Conf42 Quantum Computing 2024 - Online

High level programming for quantum circuits


In this pitch, I will talk about the benefits of programming a quantum program with a high level instead of a traditional gate-based approach. This method will allow higher productivity and more efficient quantum circuits.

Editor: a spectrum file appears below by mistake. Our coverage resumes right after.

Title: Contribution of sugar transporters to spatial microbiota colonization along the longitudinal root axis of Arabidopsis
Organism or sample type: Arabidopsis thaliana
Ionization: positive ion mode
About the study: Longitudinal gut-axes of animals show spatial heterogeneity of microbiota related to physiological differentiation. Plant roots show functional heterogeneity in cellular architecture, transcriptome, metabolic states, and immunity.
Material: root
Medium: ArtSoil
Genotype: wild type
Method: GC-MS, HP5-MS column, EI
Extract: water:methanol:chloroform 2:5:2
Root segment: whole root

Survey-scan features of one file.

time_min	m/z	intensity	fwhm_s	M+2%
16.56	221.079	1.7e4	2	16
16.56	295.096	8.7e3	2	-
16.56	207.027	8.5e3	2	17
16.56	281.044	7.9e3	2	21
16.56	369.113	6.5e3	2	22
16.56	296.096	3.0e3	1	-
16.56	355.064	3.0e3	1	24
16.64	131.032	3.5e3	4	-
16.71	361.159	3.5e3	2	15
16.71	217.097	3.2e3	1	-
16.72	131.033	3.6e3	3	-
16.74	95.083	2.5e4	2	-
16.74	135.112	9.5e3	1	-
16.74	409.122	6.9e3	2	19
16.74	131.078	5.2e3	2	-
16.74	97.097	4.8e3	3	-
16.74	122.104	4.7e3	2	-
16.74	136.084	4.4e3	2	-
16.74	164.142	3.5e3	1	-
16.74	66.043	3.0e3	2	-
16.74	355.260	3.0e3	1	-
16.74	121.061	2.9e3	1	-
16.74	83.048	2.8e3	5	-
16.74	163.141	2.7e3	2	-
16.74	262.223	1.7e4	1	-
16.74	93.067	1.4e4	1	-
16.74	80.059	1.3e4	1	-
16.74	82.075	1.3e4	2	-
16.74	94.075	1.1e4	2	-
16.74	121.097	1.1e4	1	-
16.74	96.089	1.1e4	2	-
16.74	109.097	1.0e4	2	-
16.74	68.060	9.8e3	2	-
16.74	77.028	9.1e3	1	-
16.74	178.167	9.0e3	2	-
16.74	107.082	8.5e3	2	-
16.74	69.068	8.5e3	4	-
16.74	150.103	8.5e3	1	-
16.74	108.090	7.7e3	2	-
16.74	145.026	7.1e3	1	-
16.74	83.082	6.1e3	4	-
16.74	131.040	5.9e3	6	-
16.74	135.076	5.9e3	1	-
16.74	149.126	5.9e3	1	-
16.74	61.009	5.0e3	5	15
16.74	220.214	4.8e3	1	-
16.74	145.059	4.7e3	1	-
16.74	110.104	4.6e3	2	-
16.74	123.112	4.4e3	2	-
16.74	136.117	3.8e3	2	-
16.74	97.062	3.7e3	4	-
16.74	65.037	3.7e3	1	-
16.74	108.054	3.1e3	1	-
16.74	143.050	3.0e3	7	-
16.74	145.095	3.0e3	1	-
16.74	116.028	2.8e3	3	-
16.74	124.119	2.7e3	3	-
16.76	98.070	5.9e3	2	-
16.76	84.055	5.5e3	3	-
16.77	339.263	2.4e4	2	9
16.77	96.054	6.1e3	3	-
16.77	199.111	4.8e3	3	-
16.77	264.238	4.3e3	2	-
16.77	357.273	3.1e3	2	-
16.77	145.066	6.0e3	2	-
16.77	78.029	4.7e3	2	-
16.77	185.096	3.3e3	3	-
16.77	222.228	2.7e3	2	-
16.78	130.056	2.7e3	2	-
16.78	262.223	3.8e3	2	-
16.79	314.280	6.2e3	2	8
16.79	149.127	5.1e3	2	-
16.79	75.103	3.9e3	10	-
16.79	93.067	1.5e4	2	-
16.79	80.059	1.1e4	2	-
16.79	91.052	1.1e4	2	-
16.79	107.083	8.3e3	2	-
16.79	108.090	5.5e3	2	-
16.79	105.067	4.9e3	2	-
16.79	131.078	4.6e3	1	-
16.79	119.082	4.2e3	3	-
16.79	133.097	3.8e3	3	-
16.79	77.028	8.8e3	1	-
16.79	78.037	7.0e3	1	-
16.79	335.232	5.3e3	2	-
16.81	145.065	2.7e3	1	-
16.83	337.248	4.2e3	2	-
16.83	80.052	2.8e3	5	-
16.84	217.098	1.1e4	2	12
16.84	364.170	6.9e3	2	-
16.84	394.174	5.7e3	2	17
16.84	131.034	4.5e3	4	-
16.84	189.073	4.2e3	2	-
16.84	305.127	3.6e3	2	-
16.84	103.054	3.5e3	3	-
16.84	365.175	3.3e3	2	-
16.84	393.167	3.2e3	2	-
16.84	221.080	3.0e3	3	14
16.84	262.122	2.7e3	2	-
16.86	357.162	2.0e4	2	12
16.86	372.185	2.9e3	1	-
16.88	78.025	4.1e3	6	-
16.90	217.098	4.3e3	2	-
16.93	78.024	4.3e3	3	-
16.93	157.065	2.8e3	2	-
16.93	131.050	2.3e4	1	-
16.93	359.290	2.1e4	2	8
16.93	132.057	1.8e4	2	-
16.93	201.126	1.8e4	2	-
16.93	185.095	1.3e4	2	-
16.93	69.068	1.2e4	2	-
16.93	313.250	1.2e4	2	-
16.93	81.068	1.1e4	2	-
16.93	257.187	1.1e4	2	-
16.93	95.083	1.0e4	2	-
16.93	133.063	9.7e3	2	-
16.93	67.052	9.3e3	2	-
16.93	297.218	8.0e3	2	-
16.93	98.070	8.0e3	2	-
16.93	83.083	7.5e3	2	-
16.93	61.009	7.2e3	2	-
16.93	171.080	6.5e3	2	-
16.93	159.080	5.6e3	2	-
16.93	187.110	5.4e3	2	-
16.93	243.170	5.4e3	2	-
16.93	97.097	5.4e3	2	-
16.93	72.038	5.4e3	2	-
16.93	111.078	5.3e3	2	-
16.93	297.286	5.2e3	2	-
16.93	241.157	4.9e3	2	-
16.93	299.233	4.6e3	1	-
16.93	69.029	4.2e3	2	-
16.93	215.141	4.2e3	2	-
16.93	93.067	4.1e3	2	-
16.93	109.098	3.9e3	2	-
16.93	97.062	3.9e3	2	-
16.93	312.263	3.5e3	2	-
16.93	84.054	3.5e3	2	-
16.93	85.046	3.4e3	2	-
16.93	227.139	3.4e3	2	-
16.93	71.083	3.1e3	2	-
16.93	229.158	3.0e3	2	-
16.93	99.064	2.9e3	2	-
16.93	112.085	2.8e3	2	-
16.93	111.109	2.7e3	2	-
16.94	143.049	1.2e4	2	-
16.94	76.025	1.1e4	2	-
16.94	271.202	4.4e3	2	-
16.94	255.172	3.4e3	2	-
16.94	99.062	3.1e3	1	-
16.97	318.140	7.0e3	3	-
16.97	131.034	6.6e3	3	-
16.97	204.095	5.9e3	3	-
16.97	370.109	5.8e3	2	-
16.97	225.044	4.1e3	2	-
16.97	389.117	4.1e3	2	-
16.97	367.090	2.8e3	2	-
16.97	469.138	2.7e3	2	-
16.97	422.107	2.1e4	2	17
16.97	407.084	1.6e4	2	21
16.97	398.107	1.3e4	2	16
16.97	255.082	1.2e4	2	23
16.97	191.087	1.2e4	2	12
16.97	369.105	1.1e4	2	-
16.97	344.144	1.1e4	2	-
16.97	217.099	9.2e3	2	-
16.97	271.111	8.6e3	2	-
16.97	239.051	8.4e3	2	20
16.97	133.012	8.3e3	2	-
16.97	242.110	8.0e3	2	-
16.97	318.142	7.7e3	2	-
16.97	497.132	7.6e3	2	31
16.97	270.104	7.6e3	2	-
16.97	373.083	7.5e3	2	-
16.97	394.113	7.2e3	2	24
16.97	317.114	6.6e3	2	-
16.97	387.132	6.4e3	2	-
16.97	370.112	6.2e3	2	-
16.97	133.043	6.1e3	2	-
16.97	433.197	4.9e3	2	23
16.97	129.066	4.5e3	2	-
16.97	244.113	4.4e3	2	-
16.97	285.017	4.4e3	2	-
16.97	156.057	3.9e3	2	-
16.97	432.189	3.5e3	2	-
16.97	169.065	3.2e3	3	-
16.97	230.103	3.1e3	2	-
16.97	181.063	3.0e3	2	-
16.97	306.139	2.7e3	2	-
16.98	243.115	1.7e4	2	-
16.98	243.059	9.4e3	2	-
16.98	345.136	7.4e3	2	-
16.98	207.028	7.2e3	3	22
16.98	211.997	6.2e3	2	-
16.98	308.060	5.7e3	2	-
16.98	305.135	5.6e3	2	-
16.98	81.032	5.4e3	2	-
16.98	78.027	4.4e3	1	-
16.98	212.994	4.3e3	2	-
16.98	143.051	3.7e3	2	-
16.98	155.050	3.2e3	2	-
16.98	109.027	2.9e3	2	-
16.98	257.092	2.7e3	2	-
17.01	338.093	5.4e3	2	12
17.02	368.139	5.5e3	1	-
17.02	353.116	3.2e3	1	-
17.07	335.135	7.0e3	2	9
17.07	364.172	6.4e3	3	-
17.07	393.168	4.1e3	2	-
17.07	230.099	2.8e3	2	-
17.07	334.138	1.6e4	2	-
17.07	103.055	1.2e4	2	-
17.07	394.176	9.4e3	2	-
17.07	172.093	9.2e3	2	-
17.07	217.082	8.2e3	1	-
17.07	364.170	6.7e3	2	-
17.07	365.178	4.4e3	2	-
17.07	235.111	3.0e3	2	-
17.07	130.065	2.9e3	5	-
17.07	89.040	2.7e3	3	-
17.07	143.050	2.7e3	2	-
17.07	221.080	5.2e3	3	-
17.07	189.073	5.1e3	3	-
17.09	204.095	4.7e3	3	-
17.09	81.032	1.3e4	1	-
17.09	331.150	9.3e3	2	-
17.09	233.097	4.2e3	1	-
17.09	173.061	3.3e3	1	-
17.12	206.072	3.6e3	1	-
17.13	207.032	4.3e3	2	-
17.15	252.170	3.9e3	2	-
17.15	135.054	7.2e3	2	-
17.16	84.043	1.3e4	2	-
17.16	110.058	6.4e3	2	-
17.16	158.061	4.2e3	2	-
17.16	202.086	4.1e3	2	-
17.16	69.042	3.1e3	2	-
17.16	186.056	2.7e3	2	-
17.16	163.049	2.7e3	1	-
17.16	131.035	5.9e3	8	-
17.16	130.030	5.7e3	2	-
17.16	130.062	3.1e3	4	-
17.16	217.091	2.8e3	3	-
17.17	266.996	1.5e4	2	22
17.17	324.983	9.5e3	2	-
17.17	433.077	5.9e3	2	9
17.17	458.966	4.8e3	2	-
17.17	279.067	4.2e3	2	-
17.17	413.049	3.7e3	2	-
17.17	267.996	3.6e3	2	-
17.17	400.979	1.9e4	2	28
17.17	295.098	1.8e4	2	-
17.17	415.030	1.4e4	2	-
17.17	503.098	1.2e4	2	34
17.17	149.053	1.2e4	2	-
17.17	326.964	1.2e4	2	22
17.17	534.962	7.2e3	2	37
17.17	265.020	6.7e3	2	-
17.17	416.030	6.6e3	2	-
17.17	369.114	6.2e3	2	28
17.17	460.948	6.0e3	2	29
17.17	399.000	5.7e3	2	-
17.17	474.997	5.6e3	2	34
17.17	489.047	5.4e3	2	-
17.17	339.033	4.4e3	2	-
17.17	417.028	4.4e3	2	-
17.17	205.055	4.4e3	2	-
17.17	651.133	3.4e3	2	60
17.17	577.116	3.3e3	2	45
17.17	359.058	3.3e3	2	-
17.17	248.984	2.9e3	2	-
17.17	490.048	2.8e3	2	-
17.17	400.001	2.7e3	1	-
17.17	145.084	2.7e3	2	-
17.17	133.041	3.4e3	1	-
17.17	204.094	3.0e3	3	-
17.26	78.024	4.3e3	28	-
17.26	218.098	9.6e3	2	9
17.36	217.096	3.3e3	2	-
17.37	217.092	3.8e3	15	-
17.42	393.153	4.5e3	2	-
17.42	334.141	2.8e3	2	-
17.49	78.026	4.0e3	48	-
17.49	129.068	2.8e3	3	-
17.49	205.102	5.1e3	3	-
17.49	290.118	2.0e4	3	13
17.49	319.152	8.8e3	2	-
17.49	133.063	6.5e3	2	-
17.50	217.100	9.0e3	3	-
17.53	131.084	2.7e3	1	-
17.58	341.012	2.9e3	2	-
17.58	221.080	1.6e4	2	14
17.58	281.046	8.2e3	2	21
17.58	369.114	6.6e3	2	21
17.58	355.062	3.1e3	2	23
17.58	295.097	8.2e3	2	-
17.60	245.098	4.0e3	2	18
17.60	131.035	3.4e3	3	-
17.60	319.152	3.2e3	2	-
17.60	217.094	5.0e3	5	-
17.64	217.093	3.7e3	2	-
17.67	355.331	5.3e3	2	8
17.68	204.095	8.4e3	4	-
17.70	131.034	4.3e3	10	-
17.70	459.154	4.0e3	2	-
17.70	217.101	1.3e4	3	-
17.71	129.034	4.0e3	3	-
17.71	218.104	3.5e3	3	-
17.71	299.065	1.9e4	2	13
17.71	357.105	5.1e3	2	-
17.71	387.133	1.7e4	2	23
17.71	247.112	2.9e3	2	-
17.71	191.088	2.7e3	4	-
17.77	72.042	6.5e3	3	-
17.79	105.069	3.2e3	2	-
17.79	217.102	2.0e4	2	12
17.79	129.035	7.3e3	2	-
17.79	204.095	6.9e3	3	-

• Zinfan: The challenge that we're trying to fit is creating efficient and large scale quantum circuit. Instead of writing quantum circuits on a gate level, in classic you write a higher level description of what you want to achieve. Our compiler can inadvertently optimize the quantum circuit for that specific machine.